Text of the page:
There is a puzzle regarding the semantics of quantification that is well-known among linguists and formal semanticists, but which has received relatively little attention from philosophers. The puzzle emerges most naturally if our semantic theory is categorical, satisfying two mutually supporting requirements.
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  37. Josh Dever, Must or Might.
    Sententialism: An adequate semantic theory for a language assigns semantic values to complex expressions (typically on the basis of the semantic values of the syntactic parts of those complex expressions), with the assignment process culminating in the assignment of appropriate semantic values (typically propositions or truth conditions) to entire sentences. Sententialism is so-called because it takes the task of semantic theory proper to be exhausted once semantic values have been assigned to full sentences. Beyond the sentence may lay further linguistic (...)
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  38. Jan Eijck & Fer-Jan Vries (1992). Dynamic Interpretation and HOARE Deduction. Journal of Logic, Language and Information 1 (1):1-44.
    In this paper we present a dynamic assignment language which extends the dynamic predicate logic of Groenendijk and Stokhof [1991: 39–100] with assignment and with generalized quantifiers. The use of this dynamic assignment language for natural language analysis, along the lines of o.c. and [Barwise, 1987: 1–29], is demonstrated by examples. We show that our representation language permits us to treat a wide variety of donkey sentences: conditionals with a donkey pronoun in their consequent and quantified sentences with donkey pronouns (...)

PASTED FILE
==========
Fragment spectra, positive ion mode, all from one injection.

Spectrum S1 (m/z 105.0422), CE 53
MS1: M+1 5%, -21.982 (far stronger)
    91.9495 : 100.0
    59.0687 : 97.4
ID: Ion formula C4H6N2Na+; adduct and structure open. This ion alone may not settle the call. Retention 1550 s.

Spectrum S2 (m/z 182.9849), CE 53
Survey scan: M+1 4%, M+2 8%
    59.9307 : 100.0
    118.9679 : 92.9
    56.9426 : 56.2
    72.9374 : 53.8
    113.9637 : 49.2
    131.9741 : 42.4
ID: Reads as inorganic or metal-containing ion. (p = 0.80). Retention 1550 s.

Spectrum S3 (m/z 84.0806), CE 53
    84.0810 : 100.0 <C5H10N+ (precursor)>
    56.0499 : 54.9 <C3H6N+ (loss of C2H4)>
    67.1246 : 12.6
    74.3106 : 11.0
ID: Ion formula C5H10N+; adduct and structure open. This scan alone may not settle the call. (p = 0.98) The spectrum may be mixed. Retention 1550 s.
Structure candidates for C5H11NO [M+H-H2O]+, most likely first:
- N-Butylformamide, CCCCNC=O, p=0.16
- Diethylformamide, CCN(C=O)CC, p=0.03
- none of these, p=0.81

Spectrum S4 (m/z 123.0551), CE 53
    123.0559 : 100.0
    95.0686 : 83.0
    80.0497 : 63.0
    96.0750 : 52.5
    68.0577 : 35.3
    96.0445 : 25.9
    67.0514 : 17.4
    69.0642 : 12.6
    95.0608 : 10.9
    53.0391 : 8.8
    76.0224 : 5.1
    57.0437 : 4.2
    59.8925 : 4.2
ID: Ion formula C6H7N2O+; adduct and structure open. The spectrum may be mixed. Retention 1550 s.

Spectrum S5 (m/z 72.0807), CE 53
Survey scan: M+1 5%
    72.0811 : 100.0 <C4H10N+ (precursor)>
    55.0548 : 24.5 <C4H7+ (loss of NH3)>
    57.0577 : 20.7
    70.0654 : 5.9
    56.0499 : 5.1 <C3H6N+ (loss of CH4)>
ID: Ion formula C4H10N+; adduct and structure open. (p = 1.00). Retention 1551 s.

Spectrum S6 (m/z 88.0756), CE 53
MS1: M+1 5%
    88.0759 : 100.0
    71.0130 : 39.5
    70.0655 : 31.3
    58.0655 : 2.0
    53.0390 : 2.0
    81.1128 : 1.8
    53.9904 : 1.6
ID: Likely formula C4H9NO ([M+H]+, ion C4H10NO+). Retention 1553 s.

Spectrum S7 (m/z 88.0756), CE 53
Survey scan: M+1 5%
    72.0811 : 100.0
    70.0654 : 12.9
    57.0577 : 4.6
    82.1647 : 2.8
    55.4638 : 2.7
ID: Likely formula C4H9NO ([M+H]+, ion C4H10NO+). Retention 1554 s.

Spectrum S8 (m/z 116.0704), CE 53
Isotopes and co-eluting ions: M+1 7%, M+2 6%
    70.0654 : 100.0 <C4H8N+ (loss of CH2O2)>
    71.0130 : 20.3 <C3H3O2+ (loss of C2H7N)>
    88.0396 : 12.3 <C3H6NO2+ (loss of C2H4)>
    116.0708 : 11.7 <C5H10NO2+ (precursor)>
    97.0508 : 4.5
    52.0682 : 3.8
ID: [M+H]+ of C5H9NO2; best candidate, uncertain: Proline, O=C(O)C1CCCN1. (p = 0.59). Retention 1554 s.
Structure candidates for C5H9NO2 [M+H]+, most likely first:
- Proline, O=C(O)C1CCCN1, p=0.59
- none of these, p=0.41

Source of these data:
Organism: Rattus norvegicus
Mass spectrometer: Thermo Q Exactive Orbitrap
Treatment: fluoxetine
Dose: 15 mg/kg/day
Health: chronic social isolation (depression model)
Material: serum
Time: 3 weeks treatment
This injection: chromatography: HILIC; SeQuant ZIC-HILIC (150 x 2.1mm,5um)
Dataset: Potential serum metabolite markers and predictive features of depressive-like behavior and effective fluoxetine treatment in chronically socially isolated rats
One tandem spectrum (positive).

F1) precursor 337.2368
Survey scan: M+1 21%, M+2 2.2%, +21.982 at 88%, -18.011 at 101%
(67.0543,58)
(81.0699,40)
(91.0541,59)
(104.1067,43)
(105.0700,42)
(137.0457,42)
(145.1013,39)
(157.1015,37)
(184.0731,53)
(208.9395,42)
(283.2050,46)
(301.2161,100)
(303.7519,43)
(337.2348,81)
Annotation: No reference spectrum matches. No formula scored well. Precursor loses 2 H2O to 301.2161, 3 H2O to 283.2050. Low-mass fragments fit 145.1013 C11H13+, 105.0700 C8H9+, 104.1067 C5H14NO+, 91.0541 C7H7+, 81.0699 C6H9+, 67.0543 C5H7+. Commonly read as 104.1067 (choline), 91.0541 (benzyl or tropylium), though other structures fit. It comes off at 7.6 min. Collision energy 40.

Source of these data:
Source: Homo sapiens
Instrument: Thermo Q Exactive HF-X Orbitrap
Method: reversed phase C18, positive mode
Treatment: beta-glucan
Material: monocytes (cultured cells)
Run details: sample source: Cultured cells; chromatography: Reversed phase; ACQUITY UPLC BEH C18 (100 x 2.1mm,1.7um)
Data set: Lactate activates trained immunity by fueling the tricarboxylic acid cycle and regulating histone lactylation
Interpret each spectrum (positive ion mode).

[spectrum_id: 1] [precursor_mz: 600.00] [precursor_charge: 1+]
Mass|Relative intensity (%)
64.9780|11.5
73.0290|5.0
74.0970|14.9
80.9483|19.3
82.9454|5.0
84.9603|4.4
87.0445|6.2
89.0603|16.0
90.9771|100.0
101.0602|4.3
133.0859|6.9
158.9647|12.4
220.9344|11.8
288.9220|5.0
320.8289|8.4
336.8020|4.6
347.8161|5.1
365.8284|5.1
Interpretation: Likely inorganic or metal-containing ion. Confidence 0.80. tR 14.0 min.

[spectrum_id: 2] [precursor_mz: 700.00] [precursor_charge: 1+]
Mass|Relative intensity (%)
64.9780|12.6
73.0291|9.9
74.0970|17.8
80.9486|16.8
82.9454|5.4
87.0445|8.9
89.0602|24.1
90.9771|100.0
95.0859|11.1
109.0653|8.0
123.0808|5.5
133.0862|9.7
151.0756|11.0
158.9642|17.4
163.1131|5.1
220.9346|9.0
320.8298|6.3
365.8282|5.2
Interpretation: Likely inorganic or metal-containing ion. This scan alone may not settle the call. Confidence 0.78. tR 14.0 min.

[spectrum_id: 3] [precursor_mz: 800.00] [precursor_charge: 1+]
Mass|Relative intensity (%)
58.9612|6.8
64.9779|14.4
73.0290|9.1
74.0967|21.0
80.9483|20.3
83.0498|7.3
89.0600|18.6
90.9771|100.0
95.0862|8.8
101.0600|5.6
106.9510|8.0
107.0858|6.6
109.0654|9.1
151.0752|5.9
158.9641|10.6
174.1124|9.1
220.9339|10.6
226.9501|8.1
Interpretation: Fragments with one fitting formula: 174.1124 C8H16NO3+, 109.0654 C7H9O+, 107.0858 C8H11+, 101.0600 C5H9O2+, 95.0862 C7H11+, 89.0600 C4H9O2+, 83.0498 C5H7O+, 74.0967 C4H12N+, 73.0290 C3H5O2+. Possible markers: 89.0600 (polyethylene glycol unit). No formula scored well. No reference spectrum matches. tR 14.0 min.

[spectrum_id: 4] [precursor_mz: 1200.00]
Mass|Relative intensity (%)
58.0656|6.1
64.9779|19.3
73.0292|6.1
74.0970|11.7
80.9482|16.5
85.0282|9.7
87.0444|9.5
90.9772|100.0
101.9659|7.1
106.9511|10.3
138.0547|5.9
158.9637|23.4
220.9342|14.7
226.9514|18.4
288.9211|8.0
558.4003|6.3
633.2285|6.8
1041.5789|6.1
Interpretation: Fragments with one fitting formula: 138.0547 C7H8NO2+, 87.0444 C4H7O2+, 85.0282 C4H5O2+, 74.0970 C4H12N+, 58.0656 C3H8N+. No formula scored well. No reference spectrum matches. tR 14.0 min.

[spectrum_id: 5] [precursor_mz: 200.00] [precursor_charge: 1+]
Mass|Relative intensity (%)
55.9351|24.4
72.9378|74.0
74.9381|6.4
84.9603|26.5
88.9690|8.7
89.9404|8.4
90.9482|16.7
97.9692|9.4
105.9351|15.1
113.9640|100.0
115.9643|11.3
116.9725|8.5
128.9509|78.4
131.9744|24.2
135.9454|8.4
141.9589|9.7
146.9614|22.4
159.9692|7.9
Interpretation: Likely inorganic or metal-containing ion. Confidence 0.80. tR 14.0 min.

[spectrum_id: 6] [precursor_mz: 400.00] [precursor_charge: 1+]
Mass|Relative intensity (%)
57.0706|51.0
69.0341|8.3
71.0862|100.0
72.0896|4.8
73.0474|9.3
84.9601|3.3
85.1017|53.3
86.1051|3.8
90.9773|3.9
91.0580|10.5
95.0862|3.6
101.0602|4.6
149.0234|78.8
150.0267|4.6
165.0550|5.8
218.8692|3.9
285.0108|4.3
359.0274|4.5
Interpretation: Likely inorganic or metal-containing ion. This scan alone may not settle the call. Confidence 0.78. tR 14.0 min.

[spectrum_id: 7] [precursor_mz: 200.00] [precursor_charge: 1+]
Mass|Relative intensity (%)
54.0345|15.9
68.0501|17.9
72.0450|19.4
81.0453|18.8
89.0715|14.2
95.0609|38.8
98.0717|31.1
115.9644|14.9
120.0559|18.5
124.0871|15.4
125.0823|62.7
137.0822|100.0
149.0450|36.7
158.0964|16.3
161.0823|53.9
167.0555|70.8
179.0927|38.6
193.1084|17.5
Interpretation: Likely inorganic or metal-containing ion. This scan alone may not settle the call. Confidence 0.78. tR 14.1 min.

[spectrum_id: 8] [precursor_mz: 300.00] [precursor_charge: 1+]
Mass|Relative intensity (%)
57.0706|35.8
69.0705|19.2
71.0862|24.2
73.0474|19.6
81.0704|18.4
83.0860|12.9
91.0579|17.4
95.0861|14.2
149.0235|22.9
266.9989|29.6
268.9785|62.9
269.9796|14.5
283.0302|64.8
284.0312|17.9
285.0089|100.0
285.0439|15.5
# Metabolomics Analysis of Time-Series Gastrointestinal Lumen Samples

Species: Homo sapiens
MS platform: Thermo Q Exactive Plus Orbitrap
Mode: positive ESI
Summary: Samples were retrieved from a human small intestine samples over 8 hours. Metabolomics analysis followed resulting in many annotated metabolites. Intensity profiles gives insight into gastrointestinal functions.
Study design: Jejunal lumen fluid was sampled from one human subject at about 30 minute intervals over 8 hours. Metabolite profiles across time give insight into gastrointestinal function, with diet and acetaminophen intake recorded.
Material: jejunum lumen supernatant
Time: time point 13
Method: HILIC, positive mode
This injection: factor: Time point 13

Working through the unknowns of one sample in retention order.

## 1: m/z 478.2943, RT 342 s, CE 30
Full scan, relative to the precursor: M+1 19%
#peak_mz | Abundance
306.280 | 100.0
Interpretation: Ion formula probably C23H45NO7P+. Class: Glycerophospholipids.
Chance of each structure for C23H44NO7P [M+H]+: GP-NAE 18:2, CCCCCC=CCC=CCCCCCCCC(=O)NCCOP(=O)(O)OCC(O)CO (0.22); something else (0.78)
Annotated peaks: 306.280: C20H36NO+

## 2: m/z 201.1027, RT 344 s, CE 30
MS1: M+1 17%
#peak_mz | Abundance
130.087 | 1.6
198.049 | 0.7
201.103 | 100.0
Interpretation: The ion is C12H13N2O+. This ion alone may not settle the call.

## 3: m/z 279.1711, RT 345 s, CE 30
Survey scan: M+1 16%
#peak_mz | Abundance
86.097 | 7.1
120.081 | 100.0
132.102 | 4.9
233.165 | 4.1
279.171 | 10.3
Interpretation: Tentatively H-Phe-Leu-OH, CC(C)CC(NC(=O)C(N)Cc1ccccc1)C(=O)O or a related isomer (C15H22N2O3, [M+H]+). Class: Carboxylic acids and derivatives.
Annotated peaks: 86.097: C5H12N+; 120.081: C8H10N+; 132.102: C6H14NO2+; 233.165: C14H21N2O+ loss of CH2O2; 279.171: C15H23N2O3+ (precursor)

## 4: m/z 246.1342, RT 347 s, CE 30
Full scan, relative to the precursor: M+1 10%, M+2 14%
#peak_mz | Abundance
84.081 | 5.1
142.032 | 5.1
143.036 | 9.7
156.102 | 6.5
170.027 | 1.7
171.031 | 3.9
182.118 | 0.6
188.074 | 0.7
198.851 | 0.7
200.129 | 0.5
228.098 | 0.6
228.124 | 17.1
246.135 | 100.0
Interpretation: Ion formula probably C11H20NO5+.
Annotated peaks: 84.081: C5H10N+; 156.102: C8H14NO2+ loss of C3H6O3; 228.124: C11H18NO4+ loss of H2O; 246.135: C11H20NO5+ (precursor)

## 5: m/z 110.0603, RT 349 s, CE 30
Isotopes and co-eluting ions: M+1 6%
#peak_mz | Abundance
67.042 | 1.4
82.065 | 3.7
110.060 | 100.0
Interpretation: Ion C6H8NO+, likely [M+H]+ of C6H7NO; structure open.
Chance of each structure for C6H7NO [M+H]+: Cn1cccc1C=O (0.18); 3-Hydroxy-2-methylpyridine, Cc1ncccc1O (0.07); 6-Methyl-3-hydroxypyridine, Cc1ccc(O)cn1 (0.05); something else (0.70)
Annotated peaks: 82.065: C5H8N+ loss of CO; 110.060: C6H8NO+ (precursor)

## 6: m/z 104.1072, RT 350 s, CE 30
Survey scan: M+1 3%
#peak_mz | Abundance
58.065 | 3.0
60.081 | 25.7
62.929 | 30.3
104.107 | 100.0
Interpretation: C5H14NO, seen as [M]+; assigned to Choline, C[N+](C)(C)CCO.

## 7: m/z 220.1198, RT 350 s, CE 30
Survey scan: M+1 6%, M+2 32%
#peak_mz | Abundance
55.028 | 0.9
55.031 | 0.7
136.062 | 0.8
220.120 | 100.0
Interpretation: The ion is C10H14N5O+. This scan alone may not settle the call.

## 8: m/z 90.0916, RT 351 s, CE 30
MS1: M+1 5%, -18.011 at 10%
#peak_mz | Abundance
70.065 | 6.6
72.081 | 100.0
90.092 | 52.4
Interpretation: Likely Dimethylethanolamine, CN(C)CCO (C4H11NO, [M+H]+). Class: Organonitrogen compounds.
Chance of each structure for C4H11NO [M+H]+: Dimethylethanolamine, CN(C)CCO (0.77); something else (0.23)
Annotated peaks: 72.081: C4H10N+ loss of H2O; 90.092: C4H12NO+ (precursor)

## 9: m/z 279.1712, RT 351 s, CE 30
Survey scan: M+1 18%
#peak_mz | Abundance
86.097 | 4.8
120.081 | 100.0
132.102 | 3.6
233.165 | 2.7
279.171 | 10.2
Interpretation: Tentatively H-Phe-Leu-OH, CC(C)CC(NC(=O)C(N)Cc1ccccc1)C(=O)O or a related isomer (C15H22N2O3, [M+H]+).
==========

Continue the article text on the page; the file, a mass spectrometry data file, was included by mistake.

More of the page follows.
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  39. Tim Fernando (2001). A Type Reduction From Proof-Conditional to Dynamic Semantics. Journal of Philosophical Logic 30 (2):121-153.
    Dynamic and proof-conditional approaches to discourse (exemplified by Discourse Representation Theory and Type-Theoretical Grammar, respectively) are related through translations and transitions labeled by first-order formulas with anaphoric twists. Type-theoretic contexts are defined relative to a signature and instantiated modeltheoretically, subject to change.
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  40. Christopher Gauker, Comments on Dynamic Semantics.
    This is the text of my comments on the project of dynamic semantics for the session on that topic at the Central Division APA meeting on April 21, 2007. The other speakers were Jeroen Groenendijk, Frank Veltman and Thony Gillies. I question the philosophical basis for dynamic semantics. My doubts have to do with the nature of information states and the norms of semantics. I also question the data that inspire the project. In particular, I question the data concerning presupposition (...)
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  41. Jean Mark Gawron (1996). Quantification, Quantificational Domains and Dynamic Logic. In Shalom Lappin (ed.), The Handbook of Contemporary Semantic Theory. Blackwell. 247--268.